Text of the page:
On Wednesday, the International Transport Workers’ Federation (ITF) reported that the 17 crewmembers of the bulker Sea Honest, who were abandoned without pay or provisions in Algeria last summer, have finally returned home.
In January, ITF inspector Mohamed Arrachedi warned the vessel's operator that the conditions on board the Sea Honest were dire and morale was desperately low. "The crew are on the brink," he wrote. "I believe there's a real risk of suicide – that's how desperate they are. The company has washed its hands of them, yet it continues to operate other vessels."
His appeal had the desired effect: ten Indian and Turkish seafarers were paid and repatriated last month, and the last group of five Indian seafarers left the ship last week en route to Mumbai, seven months after the beginning of their ordeal. Two Indian seafarers have been paid and have opted to remain on board, and the ITF understands that the vessel's operator has recruited a new crew.
“The good news is that this long-suffering crew is now being repatriated, and the even better news is that they are now in receipt of the wages they have been owed," said Arrachedi. “Their patience and resolution has paid off, and we all appreciate the help given them by Algerian trade unions, the port authority of Algiers Port and the embassies of India and Turkey. Without their and the ITF’s help these men would have starved.”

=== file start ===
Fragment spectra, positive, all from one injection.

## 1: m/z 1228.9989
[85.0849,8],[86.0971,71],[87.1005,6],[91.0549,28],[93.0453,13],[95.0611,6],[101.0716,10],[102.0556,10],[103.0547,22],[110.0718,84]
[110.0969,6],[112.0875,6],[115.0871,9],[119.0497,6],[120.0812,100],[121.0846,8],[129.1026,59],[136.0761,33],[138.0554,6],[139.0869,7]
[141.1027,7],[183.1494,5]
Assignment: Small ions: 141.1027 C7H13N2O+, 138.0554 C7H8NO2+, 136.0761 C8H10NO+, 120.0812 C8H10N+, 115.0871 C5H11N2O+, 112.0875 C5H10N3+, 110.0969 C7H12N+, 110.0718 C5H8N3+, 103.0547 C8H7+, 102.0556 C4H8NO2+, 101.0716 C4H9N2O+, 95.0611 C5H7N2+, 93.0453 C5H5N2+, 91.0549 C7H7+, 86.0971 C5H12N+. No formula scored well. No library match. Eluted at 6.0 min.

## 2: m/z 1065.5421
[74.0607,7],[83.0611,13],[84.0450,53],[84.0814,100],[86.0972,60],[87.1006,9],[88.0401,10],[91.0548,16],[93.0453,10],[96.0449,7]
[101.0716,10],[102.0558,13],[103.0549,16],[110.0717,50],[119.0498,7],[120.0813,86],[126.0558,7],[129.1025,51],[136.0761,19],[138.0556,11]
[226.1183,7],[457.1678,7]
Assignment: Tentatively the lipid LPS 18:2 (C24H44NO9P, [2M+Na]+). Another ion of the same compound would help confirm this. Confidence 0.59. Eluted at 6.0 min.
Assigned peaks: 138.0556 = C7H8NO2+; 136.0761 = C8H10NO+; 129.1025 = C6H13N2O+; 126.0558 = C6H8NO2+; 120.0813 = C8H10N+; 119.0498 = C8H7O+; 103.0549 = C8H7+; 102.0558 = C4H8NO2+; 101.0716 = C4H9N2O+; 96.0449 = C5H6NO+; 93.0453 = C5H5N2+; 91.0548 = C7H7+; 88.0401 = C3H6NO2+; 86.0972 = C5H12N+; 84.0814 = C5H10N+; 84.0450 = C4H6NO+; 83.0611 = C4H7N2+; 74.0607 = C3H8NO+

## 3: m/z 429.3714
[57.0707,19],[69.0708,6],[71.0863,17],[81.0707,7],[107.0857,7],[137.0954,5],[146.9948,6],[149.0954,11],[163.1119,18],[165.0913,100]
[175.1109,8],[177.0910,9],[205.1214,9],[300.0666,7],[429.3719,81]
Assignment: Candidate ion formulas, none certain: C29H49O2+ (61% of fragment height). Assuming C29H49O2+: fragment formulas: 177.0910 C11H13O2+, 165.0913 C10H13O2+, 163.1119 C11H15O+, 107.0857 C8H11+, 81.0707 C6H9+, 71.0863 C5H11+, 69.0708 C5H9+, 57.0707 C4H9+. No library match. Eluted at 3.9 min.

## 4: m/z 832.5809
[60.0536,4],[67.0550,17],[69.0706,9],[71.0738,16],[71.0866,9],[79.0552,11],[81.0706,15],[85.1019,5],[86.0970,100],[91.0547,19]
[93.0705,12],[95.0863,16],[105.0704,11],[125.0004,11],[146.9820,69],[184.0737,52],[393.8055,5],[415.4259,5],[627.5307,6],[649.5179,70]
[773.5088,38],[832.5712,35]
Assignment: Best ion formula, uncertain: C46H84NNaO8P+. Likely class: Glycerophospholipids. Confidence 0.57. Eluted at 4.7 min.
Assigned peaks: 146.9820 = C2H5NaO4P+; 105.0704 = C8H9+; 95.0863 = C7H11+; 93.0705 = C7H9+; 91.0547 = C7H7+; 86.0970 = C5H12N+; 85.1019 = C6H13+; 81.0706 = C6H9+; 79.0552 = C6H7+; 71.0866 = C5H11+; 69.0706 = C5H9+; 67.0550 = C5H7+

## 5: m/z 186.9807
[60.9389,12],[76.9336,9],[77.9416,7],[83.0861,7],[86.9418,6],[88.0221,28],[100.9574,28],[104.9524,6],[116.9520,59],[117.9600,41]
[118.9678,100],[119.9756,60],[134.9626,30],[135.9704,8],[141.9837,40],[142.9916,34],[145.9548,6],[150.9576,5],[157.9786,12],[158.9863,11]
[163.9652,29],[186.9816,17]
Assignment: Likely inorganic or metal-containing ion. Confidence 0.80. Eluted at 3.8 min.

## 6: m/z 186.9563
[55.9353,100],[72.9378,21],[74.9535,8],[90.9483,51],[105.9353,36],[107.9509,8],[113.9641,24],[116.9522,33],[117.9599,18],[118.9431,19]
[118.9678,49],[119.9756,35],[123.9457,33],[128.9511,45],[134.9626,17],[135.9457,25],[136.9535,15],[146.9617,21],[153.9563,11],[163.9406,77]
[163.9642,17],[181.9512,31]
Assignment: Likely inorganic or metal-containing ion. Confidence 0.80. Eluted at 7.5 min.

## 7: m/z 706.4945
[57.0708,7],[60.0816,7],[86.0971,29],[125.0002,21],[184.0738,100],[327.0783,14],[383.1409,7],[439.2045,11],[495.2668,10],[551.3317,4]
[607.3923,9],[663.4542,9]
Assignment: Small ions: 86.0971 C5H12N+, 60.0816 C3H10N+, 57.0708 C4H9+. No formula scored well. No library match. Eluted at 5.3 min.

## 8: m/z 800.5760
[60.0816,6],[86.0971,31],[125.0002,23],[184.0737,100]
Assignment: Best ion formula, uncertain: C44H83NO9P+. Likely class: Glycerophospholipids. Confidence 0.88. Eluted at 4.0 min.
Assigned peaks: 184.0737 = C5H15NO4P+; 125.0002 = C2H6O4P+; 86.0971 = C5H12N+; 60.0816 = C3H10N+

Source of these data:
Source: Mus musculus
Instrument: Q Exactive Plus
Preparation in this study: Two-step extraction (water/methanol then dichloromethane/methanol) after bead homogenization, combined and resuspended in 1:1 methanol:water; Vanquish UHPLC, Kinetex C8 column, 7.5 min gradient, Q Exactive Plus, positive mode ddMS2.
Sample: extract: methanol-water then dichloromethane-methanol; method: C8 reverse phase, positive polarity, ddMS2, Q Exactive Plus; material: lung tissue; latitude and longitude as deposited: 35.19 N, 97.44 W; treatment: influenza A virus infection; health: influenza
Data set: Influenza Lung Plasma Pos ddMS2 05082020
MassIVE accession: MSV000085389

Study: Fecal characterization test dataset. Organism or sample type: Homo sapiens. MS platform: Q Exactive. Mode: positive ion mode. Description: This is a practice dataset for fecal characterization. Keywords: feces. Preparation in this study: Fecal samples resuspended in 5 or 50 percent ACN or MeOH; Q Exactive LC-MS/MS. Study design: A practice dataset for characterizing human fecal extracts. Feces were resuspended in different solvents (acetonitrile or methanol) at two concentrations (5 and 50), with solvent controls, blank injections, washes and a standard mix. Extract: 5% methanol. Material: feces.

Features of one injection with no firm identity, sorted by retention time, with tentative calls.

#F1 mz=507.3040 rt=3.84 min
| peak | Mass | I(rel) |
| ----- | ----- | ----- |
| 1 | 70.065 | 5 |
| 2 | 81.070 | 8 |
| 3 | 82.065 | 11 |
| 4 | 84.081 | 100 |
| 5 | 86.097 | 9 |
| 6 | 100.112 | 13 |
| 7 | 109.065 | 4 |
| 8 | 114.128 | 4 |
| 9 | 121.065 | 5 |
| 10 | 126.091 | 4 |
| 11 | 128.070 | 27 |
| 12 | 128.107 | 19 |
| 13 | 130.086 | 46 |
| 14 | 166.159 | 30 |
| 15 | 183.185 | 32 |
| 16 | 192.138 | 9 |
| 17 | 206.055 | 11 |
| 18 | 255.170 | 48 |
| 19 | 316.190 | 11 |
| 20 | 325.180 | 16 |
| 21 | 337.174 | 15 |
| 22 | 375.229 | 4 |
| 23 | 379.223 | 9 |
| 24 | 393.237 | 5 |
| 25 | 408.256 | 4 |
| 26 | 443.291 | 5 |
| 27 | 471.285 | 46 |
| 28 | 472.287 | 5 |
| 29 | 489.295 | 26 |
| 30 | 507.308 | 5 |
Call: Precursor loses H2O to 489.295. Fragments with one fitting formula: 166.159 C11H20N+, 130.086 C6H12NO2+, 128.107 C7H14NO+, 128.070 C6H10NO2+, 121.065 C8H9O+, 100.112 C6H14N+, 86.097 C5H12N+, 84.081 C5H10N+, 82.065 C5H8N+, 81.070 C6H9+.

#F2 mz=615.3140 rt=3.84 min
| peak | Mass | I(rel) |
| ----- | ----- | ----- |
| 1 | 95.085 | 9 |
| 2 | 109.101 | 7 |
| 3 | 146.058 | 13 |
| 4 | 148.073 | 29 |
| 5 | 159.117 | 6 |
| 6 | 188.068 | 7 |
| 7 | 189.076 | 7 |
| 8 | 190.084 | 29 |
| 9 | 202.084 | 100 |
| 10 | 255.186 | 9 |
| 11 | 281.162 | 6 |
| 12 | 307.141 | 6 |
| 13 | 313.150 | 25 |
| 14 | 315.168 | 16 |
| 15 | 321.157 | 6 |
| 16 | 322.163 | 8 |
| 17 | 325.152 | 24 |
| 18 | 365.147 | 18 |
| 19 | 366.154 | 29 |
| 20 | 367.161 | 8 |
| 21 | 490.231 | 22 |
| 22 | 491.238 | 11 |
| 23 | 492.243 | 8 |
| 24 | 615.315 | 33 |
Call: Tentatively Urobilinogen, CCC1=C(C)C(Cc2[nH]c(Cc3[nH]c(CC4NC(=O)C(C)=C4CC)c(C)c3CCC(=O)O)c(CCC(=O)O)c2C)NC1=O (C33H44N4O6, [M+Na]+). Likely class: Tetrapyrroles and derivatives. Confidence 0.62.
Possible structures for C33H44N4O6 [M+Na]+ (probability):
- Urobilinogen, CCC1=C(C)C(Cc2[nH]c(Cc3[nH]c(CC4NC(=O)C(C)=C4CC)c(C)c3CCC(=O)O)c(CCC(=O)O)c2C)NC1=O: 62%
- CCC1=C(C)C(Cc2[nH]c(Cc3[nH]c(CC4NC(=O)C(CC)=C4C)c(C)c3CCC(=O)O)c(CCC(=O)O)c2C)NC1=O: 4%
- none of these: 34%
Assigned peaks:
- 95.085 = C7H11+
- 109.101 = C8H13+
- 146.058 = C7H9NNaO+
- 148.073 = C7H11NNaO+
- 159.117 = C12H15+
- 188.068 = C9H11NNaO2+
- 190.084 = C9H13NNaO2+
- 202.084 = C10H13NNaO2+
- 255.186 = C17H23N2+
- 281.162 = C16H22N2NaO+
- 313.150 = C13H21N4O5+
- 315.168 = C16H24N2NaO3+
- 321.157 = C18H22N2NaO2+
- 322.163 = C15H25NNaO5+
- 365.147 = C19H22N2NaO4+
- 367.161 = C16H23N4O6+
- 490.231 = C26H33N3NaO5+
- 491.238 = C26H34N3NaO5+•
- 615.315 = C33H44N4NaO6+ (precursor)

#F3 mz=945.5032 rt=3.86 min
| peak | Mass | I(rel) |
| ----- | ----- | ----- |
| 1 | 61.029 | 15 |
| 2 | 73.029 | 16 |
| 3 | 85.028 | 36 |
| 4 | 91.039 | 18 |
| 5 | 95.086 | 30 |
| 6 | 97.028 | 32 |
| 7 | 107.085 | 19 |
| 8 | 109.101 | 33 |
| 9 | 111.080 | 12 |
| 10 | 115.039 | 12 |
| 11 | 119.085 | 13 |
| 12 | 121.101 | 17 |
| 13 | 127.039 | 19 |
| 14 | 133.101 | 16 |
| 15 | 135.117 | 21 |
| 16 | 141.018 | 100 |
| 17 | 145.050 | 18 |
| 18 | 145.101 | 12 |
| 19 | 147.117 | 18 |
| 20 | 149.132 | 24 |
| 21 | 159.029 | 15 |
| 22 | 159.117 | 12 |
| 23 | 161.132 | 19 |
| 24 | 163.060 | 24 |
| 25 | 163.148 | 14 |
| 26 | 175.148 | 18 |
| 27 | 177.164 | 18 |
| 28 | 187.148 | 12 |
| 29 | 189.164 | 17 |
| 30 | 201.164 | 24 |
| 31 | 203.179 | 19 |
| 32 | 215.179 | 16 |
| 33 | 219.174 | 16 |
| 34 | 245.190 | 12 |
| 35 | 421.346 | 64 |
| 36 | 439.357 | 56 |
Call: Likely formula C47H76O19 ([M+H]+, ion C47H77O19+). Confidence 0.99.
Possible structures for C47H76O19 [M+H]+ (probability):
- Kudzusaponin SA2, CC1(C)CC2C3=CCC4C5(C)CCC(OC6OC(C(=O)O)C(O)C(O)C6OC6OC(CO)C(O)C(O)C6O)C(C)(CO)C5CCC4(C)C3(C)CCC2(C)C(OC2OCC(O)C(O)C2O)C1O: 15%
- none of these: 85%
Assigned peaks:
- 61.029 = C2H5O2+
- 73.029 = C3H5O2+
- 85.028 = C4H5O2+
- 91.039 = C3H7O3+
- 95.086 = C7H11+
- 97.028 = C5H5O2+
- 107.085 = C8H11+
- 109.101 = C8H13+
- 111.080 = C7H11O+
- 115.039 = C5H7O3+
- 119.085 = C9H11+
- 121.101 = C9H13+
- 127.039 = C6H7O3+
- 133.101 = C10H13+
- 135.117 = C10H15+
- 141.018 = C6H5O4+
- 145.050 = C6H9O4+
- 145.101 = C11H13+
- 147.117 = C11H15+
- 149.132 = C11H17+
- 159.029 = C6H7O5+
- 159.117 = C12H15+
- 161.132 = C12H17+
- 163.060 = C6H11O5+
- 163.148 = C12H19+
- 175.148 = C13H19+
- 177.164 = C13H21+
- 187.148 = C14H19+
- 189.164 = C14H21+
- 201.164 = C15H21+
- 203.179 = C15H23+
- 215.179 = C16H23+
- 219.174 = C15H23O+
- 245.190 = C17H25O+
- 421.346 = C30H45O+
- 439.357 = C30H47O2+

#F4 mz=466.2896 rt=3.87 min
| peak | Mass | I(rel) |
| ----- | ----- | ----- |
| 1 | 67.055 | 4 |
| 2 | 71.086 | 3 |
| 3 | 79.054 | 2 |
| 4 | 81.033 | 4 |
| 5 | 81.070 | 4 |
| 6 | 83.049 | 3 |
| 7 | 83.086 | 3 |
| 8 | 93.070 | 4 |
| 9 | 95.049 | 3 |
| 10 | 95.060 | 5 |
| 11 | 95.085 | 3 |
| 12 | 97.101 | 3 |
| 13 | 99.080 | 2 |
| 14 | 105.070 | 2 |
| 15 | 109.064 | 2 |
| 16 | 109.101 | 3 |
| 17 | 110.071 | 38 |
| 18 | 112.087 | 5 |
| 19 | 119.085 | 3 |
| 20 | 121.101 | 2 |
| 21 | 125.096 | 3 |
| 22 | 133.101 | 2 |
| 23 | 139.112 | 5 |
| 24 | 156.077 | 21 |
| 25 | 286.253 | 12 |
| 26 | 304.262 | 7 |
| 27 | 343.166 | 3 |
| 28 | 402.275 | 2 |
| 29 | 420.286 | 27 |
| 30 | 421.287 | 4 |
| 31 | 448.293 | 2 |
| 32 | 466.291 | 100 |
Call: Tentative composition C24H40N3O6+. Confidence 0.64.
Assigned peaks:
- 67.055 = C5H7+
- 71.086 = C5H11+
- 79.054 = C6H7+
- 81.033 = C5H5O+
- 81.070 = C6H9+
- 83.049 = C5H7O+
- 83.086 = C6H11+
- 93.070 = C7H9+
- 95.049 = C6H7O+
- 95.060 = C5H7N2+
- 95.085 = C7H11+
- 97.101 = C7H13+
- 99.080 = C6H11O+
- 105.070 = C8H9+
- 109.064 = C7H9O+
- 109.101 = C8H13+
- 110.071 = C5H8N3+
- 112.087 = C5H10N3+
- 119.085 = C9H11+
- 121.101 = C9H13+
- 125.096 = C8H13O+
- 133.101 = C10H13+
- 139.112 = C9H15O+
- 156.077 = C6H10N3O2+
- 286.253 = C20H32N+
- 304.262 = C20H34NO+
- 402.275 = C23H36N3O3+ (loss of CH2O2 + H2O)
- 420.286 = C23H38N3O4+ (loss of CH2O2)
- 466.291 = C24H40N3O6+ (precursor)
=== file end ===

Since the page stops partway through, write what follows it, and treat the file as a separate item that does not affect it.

A crewmember expressed his thanks in a letter addressed to Arrachedi. “We the Indian officers and crew of MV Sea Honest would like to thank you from the bottom of our hearts for all the help and support you have given us all these 7 months. We are very thankful for the provisions and moral support you provided us when our life was in danger. Today all our problems are solved and it is all because of your hard work and concern.”
The Panama-flagged Sea Honest is owned and operated by an Istanbul-based shipping firm. Her Equasis record shows two port state control detentions in 2016, both for wage issues and equipment deficiencies. The second detention, in Algiers, found problems with her main engine, fire doors, freeboard marks, medical supplies, provisions and general cleanliness, including the alleged presence of "Dirty Parasites."